BOSTON (TheStreet) -- Global bank JPMorgan Chase (JPM) and oil company Chevron (CVX) kick off fourth-quarter earnings reporting season this week, giving the first important clues on corporate performance as global growth slows.Alcoa ( AA) posts results after the closing bell today, marking the unofficial, yet traditional, start to earnings season. The aluminum maker has cut capacity by 12% due to a drop in prices, leading investors to think Alcoa will report a loss.
While it's difficult to say that a strong or weak performance for JPMorgan will mirror that of Citigroup ( C) or Bank of America ( BAC), it's important to watch for general banking trends. Investors will recall that they first saw JPMorgan use loan loss reserve reversals to increase profit, a trend that continued across nearly all banks. That was followed up last quarter with a profit boost from JPMorgan's debit valuation adjustments, an accounting move that other banks also employed. "Earnings are the ultimate report card. You use it to really identify what's happening in a business," says Oliver Pursche, manager of the GMG Defensive Beta Fund ( MPDAX), who owns shares of JPMorgan. "It's the bellwether within the financial-services area, so we want to see how regulatory pressures, margin compressions, and the real impact of that rather than the speculation." Pursche says there's no single component to JPMorgan's report he'll be looking at. He says investors should look beyond the headline numbers and focus on important components, like cash flow, trading revenue, and the various level of risks the bank took to achieve earnings. "Where did the money come from? How much was from lending and consumer operations? What's the exposure to mortgages?" Pursche says. "That's what's important to look at, not just revenue against expectations or earnings that missed or beat." Meanwhile, a key read on the energy sector will come courtesy of Chevron, which is the first major oil and gas company to offer their view on fourth-quarter performance. Chevron will give its fourth-quarter interim update after the stock market closes Wednesday, with the full earnings release to come Jan. 27. "You need to look at Chevron," Pursche says. "It's probably going to be more meaningful than JPMorgan because of the business that they're in and the global footprint and the impact of global demand their business has. JPMorgan is not as demand driven as a Chevron or an Exxon. That's going to be much more telling." Chevron should report a quarterly profit of $3.29 a share on revenue of almost $73 billion, according to a poll of analysts by Thomson Reuters. Chevron has topped analysts' profit targets for the previous four quarters in a row.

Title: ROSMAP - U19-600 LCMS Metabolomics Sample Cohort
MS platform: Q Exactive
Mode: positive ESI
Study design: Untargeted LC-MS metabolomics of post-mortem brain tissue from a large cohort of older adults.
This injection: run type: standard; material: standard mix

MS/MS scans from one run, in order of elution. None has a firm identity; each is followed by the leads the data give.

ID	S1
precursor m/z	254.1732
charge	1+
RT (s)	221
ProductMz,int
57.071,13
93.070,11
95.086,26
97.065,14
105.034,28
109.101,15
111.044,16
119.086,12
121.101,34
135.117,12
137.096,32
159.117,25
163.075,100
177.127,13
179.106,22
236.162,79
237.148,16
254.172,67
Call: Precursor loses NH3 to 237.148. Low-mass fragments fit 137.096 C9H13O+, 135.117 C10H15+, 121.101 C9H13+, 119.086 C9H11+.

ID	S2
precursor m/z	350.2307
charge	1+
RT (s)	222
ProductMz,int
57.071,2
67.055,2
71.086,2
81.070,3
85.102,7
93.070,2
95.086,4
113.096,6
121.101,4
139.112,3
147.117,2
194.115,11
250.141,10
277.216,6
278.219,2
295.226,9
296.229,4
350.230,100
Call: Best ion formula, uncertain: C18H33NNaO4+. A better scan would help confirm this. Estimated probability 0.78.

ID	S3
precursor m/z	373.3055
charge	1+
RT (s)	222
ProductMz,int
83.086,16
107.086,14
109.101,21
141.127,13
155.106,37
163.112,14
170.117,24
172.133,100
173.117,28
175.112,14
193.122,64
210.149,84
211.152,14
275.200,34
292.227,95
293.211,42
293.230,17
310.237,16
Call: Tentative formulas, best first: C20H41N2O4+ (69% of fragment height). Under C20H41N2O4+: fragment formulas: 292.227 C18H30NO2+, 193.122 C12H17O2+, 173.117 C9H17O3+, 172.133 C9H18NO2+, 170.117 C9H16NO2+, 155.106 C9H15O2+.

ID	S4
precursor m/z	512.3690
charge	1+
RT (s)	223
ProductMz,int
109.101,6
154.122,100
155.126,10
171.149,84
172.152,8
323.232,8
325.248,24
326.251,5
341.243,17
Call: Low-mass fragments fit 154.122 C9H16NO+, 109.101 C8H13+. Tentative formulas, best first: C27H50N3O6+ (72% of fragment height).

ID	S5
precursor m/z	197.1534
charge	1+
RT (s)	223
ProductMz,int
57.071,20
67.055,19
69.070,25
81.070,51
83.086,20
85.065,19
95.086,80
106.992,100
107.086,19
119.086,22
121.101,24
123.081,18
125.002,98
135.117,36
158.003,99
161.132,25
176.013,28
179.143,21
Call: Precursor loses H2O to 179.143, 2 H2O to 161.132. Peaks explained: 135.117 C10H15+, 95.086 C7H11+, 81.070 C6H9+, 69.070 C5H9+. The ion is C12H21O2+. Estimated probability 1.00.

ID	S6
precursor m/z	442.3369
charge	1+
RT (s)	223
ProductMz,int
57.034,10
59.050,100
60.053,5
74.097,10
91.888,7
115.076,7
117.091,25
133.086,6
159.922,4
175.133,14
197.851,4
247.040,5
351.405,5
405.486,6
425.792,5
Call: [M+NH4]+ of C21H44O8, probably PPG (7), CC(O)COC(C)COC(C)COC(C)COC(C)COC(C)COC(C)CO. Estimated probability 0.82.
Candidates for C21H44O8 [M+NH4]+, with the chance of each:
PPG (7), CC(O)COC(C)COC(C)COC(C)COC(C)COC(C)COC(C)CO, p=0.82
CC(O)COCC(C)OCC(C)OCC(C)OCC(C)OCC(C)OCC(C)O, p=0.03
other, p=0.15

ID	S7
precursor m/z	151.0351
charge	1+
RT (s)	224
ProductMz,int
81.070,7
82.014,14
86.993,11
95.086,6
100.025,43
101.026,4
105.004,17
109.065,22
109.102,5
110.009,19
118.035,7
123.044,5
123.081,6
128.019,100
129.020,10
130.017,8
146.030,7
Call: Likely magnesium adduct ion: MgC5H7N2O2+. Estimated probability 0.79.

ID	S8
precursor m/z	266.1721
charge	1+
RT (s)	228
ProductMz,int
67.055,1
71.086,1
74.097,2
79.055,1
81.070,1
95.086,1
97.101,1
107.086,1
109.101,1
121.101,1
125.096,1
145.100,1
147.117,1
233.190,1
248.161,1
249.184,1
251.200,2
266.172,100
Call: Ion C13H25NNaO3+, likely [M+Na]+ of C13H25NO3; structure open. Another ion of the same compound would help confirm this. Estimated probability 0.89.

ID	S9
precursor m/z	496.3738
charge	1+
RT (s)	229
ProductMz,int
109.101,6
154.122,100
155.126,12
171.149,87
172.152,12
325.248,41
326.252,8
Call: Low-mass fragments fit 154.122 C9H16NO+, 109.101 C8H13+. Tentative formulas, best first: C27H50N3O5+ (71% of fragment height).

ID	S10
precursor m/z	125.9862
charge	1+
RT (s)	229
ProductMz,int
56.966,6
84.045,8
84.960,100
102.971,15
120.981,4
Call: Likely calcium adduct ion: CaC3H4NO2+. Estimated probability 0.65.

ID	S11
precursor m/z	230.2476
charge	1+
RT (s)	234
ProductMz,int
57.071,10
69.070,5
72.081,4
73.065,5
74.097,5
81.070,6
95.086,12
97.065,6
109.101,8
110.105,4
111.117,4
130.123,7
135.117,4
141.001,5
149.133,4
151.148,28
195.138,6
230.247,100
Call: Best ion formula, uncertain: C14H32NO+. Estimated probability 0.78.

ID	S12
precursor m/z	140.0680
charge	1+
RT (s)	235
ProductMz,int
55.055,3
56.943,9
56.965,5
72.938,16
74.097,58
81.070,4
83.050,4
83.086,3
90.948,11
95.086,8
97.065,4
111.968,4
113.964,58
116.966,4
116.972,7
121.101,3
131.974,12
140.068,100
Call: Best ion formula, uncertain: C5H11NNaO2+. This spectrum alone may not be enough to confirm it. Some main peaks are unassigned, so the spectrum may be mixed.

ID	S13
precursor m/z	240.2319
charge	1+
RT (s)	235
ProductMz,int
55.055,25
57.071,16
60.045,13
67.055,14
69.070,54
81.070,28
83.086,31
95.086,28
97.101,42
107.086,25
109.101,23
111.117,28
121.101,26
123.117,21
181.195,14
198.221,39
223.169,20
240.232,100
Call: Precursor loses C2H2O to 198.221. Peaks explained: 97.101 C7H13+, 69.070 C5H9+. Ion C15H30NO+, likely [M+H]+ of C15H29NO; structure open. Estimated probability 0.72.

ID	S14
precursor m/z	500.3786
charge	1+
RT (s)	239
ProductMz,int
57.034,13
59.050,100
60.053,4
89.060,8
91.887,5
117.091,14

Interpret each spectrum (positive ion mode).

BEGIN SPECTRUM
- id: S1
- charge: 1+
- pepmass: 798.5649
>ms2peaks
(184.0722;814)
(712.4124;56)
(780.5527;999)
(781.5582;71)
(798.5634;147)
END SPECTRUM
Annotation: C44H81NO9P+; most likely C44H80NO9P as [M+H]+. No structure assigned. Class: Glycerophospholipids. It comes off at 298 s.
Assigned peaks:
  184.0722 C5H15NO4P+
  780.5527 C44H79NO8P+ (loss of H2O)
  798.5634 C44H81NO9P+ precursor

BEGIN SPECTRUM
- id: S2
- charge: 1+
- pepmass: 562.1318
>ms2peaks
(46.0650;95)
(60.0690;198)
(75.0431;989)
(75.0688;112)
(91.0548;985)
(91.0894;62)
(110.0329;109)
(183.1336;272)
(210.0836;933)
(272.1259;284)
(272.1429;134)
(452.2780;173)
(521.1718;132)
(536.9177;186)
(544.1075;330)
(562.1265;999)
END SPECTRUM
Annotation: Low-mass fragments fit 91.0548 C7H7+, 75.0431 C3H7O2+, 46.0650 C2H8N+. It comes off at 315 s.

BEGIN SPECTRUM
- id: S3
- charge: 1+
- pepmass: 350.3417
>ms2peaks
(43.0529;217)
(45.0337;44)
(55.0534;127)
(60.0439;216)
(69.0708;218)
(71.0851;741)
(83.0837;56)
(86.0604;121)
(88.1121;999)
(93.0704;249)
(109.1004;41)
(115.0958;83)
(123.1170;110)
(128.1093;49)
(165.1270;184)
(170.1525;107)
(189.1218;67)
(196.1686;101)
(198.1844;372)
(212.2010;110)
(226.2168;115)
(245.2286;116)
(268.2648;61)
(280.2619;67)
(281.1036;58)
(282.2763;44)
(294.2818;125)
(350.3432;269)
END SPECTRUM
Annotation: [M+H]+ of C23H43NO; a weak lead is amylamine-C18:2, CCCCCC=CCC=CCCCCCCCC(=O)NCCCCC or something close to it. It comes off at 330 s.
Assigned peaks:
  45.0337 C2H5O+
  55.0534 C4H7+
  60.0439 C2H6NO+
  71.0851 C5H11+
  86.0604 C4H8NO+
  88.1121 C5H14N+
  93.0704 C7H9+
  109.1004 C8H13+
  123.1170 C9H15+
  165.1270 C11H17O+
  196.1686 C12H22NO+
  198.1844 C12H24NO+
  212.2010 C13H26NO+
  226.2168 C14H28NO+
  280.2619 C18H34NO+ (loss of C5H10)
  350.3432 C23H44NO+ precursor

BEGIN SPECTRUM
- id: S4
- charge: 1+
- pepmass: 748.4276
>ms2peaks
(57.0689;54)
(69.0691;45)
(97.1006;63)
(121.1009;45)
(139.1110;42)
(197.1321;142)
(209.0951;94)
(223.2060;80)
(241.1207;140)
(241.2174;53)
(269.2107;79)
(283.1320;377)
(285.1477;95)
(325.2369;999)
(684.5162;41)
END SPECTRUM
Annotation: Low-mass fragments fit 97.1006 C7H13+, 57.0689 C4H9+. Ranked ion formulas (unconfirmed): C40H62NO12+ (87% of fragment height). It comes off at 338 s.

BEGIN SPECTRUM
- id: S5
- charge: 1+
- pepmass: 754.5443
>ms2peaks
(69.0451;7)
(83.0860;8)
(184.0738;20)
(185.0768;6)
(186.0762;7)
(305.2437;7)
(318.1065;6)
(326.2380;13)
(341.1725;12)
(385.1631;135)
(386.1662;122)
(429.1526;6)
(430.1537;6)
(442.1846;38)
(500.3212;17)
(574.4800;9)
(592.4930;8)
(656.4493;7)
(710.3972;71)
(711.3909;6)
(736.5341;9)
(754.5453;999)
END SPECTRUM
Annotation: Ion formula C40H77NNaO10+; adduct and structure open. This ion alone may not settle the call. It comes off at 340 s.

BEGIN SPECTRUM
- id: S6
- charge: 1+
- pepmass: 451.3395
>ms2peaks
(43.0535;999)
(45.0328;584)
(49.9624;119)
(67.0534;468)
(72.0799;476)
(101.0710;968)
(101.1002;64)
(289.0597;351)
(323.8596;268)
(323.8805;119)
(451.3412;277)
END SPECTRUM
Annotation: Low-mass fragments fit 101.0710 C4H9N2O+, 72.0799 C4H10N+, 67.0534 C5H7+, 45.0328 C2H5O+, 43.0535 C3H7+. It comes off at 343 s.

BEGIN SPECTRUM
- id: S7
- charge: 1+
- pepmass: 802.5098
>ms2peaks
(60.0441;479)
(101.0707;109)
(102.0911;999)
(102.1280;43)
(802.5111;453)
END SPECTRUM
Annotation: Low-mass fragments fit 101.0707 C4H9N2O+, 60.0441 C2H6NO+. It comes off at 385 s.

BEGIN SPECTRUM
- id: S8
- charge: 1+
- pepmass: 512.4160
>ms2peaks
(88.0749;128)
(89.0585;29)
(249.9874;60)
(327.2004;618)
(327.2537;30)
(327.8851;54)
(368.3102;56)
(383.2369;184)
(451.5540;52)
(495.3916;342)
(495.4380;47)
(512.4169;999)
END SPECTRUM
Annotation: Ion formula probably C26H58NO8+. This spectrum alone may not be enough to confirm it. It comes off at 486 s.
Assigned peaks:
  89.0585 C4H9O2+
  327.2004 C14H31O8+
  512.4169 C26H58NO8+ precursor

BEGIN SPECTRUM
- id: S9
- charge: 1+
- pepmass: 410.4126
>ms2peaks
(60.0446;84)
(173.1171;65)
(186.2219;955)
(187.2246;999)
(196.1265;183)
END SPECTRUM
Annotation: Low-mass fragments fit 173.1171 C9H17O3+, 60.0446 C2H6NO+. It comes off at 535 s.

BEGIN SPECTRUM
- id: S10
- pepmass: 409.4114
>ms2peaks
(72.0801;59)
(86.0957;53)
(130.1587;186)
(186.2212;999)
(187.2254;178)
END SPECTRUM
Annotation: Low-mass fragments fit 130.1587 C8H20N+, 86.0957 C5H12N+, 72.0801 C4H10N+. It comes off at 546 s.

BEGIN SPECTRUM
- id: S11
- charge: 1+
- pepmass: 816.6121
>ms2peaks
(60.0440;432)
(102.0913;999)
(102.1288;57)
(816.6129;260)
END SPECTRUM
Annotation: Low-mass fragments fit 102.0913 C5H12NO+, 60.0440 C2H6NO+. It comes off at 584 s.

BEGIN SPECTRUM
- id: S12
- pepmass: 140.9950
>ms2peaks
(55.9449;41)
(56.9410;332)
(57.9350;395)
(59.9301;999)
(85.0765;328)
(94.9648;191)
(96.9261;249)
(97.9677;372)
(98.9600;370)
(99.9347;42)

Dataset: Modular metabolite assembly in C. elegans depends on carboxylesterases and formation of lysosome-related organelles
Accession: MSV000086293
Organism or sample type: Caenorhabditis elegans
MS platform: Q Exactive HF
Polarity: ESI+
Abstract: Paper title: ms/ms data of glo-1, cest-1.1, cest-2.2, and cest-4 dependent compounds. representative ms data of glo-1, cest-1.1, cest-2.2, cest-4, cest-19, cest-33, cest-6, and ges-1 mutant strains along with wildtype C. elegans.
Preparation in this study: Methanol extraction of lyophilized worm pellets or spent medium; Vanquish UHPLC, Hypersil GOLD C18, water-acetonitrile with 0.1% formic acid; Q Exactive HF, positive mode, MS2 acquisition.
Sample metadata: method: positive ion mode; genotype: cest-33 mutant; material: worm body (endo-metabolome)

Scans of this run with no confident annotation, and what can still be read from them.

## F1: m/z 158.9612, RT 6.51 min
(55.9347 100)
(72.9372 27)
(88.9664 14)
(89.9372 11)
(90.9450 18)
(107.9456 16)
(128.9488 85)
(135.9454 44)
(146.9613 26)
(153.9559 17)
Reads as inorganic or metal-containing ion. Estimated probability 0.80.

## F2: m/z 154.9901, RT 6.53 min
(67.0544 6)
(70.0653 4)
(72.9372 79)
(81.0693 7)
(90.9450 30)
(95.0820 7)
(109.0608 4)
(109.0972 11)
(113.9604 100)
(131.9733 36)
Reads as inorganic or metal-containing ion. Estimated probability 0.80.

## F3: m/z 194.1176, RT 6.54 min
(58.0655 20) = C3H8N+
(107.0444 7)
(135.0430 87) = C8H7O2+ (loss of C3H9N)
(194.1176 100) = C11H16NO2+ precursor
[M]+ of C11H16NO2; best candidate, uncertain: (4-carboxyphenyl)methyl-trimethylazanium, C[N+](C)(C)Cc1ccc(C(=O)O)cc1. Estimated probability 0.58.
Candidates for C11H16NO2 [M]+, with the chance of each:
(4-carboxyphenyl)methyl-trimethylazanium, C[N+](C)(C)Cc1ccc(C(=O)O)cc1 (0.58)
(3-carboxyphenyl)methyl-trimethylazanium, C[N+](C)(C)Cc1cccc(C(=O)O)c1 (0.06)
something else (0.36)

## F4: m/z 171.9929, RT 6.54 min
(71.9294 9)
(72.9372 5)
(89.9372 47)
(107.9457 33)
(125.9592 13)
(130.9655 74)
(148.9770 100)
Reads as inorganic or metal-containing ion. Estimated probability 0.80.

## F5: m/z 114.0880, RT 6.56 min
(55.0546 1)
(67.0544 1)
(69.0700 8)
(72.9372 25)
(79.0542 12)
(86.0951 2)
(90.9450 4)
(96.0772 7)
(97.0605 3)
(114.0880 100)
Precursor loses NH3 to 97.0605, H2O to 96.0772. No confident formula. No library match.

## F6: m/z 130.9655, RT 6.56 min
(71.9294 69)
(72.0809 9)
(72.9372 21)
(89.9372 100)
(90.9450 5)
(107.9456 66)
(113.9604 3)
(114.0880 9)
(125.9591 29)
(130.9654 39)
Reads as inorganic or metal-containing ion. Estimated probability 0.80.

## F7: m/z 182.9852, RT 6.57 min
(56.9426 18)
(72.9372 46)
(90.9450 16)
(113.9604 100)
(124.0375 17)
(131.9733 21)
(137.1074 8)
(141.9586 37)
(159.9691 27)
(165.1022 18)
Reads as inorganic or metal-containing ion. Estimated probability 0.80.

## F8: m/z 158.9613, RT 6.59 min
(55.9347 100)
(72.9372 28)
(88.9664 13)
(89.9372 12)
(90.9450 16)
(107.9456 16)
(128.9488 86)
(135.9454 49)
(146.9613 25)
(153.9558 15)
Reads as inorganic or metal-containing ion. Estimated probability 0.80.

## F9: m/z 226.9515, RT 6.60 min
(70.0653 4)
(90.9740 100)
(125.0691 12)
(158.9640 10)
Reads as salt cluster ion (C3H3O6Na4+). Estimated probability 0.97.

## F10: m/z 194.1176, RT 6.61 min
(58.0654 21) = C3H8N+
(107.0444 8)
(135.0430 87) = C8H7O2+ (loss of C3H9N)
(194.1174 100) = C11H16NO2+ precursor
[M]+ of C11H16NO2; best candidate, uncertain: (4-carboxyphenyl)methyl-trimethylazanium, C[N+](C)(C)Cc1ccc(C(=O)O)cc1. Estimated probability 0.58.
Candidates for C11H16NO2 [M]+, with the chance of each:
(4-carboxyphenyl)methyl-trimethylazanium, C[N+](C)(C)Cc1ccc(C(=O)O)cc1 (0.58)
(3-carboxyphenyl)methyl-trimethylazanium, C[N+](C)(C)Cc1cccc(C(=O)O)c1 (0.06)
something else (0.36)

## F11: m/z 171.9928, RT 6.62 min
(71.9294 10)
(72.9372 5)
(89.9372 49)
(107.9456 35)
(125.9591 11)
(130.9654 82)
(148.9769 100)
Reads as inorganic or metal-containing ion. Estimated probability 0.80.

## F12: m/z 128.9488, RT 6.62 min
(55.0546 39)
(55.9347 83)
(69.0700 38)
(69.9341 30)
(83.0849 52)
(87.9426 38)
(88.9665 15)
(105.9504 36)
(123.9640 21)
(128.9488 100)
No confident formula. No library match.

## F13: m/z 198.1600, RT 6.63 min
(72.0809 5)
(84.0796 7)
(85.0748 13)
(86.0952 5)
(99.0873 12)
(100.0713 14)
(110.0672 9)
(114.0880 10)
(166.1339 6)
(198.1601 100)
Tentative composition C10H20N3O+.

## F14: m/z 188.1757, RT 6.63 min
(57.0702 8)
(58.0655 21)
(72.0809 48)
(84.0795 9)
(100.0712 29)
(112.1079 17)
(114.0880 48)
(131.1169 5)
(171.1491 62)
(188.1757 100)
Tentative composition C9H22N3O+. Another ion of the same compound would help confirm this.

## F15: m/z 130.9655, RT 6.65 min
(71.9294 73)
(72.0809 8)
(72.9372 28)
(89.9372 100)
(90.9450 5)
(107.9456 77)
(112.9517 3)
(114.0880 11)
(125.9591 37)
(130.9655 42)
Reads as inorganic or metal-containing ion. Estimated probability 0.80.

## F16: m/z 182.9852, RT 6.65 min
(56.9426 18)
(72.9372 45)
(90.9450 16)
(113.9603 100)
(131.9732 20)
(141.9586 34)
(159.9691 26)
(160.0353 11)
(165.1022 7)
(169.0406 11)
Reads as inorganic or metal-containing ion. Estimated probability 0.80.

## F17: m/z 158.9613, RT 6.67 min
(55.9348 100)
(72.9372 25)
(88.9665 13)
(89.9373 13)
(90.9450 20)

"For four straight quarters, Chevron has earnings surprises to the upside, and I think we'll see that again this quarter as the global economy continues to rely on oil," says Dan Neiman, manager of the Neiman Large Cap Value Fund ( NEIMX). "But in the environment we're in, you're going to see commentary that is more conservative." Neiman, whose fund owns shares of Chevron, says he's still looking for earnings growth of 40% year-over-year, which is huge for a blue-chip company. "That shows me that if we do get a surprise, we're talking about great growth still trading at eight times earnings," Neiman says. "But as an investor, you're looking at Chevron as a conservative company. They won't put out huge expectations only to be hurt by it." That said, Neiman says that with Chevron's massive market cap of $215 billion and big global presence, it's all about the strong fundamentals. "It's a good indication if they come out in strong earnings, they're succeeding in the same market environment others are struggling in," he adds. Mike Breard, and energy sector analyst for Hodges Capital Management, says he will be very interested in what Chevron says about its outlook, too, especially with oil trading above $100 a barrel. "Oil production has been flat lately, but they're spending a lot of money for very big products coming online," Breard notes. "Longer-term, it's getting to be more expensive to find oil, whether it's in 2,000 feet of water or shale. Oil prices need to stay high or you won't get production increases." Breard also notes how Chevron could give investors a good view of how demand has been in trouble areas like Europe as well as hot growth areas like China. "If things slow down in Europe for Chevron, it would certainly have an impact elsewhere," he says. "So you can't just look at one market, you have to look at the consequences in Europe leading to problems in China and India." -- Written by Robert Holmes in Boston. >To contact the writer of this article, click here: Robert Holmes.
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